Is fundamental change in Russia possible? Would it overhaul the system, or modify or improve it without transforming it? And if change were to occur, will it necessarily be change Western observers would approve of? These are the questions addressed in the Spring 2017 issue of Dædalus on “Russia Beyond Putin.”
After what could be a quarter of a century in power by 2024, Putin’s departure could be utterly destabilizing, the Brookings Institution’s Fiona Hill argues in “The Next Mr. Putin? The Question of Succession”….
Russian politics from the tsars through Vladimir Putin has been shaped by patronalism, a social equilibrium in which personal connections dominate, collective action happens primarily through individualized punishments and rewards, and trends in the political system reflect changing patterns of coordination among nationwide networks of actual acquaintances that typically cut across political parties, firms, nongovernmental organizations, and even the state, argues George Washington University’s Henry E. Hale, a former Reagan-Fascell fellow at the National Endowment for Democracy.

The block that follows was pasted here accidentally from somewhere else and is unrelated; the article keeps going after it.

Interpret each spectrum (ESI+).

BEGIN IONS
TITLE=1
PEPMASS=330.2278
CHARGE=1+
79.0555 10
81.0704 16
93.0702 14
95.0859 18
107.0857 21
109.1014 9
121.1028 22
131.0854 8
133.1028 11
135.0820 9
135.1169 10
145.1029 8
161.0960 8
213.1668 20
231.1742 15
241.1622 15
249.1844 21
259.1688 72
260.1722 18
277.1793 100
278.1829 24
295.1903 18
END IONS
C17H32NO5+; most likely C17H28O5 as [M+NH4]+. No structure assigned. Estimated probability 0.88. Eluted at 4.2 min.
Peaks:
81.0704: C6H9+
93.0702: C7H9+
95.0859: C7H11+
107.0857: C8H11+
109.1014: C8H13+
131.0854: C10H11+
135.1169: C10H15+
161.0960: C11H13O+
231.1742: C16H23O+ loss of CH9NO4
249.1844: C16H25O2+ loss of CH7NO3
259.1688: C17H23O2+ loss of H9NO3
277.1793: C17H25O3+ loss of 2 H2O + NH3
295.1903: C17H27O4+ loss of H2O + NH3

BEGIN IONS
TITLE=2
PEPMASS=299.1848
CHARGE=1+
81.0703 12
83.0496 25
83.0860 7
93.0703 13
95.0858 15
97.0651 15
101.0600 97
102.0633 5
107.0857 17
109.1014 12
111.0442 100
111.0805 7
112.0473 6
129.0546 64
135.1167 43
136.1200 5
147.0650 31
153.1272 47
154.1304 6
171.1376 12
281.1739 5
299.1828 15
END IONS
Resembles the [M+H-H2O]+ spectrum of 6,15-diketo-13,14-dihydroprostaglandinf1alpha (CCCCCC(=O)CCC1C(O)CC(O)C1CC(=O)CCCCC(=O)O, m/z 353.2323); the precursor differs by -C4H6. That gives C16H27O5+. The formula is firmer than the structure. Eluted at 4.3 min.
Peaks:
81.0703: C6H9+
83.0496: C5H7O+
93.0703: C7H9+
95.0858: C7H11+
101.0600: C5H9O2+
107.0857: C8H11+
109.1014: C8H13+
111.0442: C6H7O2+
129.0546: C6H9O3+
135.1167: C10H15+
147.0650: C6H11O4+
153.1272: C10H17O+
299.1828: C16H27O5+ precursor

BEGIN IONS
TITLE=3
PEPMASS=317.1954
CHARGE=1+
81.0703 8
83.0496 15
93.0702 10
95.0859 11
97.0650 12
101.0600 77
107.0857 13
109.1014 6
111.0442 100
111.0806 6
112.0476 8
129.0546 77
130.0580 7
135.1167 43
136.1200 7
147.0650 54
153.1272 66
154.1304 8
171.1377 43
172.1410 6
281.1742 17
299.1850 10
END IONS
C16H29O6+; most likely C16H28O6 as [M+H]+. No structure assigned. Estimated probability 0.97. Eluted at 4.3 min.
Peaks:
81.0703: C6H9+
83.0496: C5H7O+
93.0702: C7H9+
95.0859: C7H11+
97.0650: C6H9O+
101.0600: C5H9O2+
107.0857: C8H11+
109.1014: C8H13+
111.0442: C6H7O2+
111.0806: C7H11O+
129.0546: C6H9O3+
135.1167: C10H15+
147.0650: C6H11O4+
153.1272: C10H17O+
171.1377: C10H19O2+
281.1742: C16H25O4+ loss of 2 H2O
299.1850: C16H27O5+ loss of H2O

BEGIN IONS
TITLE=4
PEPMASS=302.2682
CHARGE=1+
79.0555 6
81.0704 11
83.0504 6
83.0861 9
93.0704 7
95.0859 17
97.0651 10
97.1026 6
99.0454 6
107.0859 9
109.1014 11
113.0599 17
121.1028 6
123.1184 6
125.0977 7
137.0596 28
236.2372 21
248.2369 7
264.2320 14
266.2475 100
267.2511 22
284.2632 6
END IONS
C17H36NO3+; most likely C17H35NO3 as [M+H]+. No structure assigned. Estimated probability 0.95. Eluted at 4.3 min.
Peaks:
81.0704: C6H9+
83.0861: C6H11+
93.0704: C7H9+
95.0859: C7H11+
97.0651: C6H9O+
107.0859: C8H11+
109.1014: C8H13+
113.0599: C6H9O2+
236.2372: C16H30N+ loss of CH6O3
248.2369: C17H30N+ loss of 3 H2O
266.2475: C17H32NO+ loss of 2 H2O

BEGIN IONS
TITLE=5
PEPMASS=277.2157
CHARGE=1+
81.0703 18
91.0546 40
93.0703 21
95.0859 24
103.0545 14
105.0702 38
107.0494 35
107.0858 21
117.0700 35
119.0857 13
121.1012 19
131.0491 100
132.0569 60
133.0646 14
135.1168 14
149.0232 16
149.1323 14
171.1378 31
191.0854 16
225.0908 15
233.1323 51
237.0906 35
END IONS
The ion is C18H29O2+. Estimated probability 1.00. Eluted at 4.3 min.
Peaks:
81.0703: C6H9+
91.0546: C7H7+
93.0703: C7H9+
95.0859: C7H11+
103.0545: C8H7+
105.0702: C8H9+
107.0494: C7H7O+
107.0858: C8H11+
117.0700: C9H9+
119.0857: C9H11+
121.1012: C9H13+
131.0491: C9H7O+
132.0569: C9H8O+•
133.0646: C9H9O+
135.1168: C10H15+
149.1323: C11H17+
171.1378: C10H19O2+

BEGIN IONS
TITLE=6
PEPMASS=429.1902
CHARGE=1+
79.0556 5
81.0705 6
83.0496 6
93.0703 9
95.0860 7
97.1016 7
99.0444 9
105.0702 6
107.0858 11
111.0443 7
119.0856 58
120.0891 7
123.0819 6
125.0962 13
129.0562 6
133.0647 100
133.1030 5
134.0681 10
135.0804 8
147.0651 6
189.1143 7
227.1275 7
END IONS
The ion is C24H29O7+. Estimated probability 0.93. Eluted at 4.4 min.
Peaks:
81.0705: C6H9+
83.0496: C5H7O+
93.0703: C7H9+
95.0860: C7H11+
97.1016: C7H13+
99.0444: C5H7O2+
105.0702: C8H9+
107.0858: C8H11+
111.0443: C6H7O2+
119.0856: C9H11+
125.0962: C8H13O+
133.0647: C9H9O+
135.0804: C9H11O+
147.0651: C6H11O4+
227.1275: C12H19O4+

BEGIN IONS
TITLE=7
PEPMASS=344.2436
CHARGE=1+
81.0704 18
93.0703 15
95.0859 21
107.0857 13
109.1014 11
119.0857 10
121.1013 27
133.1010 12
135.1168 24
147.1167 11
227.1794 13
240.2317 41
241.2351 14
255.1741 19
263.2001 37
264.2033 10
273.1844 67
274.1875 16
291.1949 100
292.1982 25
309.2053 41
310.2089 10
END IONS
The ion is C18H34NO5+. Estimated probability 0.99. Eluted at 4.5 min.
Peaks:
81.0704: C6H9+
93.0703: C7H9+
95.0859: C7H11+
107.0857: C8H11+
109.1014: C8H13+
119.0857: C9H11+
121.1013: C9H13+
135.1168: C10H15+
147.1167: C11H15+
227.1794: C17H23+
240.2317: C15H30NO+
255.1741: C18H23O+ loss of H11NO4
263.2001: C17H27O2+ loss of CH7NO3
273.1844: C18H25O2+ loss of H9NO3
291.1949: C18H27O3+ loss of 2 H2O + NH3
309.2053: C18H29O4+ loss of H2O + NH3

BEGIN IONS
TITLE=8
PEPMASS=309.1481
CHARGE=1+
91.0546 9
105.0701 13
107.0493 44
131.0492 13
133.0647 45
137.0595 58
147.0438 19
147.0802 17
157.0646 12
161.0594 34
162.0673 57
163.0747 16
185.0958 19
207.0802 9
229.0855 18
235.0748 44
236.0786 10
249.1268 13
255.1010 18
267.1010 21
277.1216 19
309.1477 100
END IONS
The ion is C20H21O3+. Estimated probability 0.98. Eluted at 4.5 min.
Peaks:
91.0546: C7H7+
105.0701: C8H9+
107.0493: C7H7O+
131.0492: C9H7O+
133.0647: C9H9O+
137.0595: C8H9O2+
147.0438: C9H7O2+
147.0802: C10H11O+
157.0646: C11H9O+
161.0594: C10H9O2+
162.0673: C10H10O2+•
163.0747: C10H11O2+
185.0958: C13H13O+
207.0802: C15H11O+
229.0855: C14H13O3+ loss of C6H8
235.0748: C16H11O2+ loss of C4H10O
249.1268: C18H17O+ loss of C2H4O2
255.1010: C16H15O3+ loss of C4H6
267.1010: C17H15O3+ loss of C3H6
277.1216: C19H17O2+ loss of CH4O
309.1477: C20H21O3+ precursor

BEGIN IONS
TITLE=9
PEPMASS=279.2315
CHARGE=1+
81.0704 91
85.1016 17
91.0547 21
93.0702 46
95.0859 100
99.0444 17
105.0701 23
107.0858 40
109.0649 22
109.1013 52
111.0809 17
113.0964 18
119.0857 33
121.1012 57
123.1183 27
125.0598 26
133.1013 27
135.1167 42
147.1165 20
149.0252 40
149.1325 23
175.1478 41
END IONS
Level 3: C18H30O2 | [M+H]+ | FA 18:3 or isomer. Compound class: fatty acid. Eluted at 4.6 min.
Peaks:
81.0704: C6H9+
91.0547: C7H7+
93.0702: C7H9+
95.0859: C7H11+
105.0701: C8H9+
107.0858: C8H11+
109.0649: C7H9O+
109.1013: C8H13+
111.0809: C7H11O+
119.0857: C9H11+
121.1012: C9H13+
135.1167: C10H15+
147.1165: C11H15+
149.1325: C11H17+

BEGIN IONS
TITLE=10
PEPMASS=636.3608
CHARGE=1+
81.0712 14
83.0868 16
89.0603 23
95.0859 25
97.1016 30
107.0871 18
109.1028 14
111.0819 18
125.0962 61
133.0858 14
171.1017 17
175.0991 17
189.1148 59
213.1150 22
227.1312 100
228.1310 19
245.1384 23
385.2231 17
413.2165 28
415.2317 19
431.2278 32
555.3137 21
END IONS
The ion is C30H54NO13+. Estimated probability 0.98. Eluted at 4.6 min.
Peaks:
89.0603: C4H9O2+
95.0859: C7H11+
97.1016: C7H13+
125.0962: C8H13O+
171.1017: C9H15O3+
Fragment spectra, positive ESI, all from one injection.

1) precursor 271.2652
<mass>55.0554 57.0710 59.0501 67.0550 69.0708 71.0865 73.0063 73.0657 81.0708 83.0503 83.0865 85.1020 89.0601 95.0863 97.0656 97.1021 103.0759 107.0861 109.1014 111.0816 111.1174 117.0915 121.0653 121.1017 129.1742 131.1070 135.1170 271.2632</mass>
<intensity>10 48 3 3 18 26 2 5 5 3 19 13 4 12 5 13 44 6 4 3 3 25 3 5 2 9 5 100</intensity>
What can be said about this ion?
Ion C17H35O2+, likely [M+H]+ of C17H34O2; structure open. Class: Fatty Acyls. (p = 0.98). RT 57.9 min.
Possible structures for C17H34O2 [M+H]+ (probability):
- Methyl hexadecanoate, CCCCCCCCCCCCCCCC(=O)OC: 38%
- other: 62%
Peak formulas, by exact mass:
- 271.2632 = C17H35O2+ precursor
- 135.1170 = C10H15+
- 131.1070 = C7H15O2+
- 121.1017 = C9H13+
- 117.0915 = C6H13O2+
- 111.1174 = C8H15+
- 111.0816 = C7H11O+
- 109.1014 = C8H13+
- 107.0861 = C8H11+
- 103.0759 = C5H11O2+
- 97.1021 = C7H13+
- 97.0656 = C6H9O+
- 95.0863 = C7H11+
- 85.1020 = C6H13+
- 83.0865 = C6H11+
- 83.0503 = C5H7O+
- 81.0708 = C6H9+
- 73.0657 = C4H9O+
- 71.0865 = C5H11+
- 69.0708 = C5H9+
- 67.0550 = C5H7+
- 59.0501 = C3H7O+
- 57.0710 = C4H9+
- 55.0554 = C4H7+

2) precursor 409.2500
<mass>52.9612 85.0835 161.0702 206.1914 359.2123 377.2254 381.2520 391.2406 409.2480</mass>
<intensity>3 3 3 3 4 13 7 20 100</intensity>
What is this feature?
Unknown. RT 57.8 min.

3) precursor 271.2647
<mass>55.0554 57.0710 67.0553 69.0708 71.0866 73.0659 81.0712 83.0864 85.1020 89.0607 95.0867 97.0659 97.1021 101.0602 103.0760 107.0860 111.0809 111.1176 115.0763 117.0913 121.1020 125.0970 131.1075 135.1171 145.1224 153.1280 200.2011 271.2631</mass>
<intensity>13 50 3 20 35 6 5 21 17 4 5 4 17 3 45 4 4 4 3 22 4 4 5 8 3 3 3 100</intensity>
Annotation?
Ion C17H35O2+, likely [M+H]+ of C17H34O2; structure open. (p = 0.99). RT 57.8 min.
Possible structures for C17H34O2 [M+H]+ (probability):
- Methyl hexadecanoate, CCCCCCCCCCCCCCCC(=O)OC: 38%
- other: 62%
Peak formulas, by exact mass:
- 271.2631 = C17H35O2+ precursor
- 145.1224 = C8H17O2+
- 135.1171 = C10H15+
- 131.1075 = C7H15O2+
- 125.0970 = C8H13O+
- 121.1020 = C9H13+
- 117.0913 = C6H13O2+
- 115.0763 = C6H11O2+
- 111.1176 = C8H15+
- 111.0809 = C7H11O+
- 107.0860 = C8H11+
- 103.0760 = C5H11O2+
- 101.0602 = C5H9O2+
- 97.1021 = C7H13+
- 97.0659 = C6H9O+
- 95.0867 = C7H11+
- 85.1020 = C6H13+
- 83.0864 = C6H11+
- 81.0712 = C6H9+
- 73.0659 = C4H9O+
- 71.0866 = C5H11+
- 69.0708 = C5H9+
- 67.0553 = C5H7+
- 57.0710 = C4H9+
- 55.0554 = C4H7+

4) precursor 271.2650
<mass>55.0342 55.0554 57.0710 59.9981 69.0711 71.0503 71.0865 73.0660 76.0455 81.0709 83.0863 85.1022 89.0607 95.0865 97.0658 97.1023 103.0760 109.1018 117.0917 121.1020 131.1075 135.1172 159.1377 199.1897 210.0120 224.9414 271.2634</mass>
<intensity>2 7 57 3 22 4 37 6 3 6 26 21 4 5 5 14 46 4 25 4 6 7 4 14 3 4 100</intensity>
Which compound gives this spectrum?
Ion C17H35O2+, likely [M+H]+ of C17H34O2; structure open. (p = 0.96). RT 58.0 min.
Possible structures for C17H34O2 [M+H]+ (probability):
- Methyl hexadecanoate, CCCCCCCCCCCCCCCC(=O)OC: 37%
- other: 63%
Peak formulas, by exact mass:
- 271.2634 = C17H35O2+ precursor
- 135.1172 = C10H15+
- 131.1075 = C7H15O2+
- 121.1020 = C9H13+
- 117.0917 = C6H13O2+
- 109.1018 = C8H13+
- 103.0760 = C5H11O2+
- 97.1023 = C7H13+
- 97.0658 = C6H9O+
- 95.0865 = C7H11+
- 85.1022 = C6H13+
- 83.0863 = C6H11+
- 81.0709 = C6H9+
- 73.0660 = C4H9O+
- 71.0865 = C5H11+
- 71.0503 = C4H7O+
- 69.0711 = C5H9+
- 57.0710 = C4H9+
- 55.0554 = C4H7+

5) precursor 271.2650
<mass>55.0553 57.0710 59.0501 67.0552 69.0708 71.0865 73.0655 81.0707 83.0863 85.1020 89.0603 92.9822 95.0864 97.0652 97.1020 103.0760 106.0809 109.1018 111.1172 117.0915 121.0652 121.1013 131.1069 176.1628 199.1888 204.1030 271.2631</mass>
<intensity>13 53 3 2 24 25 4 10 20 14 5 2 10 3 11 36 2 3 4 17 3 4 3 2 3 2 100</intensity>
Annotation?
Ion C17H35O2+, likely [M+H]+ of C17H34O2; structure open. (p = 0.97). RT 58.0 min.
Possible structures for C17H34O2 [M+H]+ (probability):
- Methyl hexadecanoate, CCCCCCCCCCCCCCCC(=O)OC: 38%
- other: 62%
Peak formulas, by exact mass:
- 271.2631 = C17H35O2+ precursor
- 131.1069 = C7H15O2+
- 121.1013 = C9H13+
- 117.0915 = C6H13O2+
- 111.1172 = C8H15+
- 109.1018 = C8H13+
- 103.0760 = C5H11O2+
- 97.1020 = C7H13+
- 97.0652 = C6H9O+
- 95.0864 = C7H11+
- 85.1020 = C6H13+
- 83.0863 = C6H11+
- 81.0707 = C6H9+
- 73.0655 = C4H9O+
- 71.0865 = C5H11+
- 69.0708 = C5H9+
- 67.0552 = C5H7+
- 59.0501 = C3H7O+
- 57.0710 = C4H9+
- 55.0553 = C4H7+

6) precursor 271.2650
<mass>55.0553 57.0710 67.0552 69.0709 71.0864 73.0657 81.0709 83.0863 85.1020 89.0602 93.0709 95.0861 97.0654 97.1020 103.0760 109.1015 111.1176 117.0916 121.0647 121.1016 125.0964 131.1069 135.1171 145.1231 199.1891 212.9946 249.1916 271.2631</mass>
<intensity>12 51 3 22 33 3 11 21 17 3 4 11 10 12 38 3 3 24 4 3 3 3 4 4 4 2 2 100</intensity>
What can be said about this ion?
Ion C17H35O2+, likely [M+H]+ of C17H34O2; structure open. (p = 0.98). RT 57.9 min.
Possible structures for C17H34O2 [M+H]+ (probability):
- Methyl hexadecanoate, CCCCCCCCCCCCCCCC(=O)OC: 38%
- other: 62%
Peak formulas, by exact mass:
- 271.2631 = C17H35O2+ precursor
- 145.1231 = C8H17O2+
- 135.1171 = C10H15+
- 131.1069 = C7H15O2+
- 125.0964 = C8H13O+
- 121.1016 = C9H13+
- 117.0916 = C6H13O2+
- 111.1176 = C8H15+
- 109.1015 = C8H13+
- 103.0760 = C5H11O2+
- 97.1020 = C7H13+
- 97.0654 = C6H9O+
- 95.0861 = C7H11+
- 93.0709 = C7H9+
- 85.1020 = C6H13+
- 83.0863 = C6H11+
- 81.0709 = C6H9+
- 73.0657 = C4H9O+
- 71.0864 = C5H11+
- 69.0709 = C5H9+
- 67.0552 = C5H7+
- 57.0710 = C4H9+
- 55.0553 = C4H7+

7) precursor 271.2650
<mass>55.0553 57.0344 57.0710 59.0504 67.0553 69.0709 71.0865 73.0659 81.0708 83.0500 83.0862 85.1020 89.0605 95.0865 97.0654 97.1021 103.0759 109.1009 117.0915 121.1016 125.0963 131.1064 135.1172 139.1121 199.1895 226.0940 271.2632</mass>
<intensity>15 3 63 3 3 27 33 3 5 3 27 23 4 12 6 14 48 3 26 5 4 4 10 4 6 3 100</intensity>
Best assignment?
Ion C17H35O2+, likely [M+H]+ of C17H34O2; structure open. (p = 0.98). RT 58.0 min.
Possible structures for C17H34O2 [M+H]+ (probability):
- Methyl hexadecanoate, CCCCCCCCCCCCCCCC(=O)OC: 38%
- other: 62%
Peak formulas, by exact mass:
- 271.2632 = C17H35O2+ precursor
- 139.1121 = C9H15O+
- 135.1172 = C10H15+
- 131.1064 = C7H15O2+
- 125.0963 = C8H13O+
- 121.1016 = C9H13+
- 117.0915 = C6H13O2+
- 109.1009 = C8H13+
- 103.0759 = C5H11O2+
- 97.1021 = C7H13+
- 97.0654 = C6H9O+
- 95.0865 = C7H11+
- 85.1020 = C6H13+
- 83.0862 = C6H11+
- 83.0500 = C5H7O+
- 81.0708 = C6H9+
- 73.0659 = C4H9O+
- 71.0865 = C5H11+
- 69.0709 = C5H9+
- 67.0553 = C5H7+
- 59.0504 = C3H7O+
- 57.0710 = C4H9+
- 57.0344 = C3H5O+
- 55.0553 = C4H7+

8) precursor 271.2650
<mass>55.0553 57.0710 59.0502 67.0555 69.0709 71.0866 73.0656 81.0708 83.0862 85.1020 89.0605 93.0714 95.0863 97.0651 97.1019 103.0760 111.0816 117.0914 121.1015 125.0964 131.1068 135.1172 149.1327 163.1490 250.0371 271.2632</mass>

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Russia beyond Putin. Is fundamental change in Russia possible?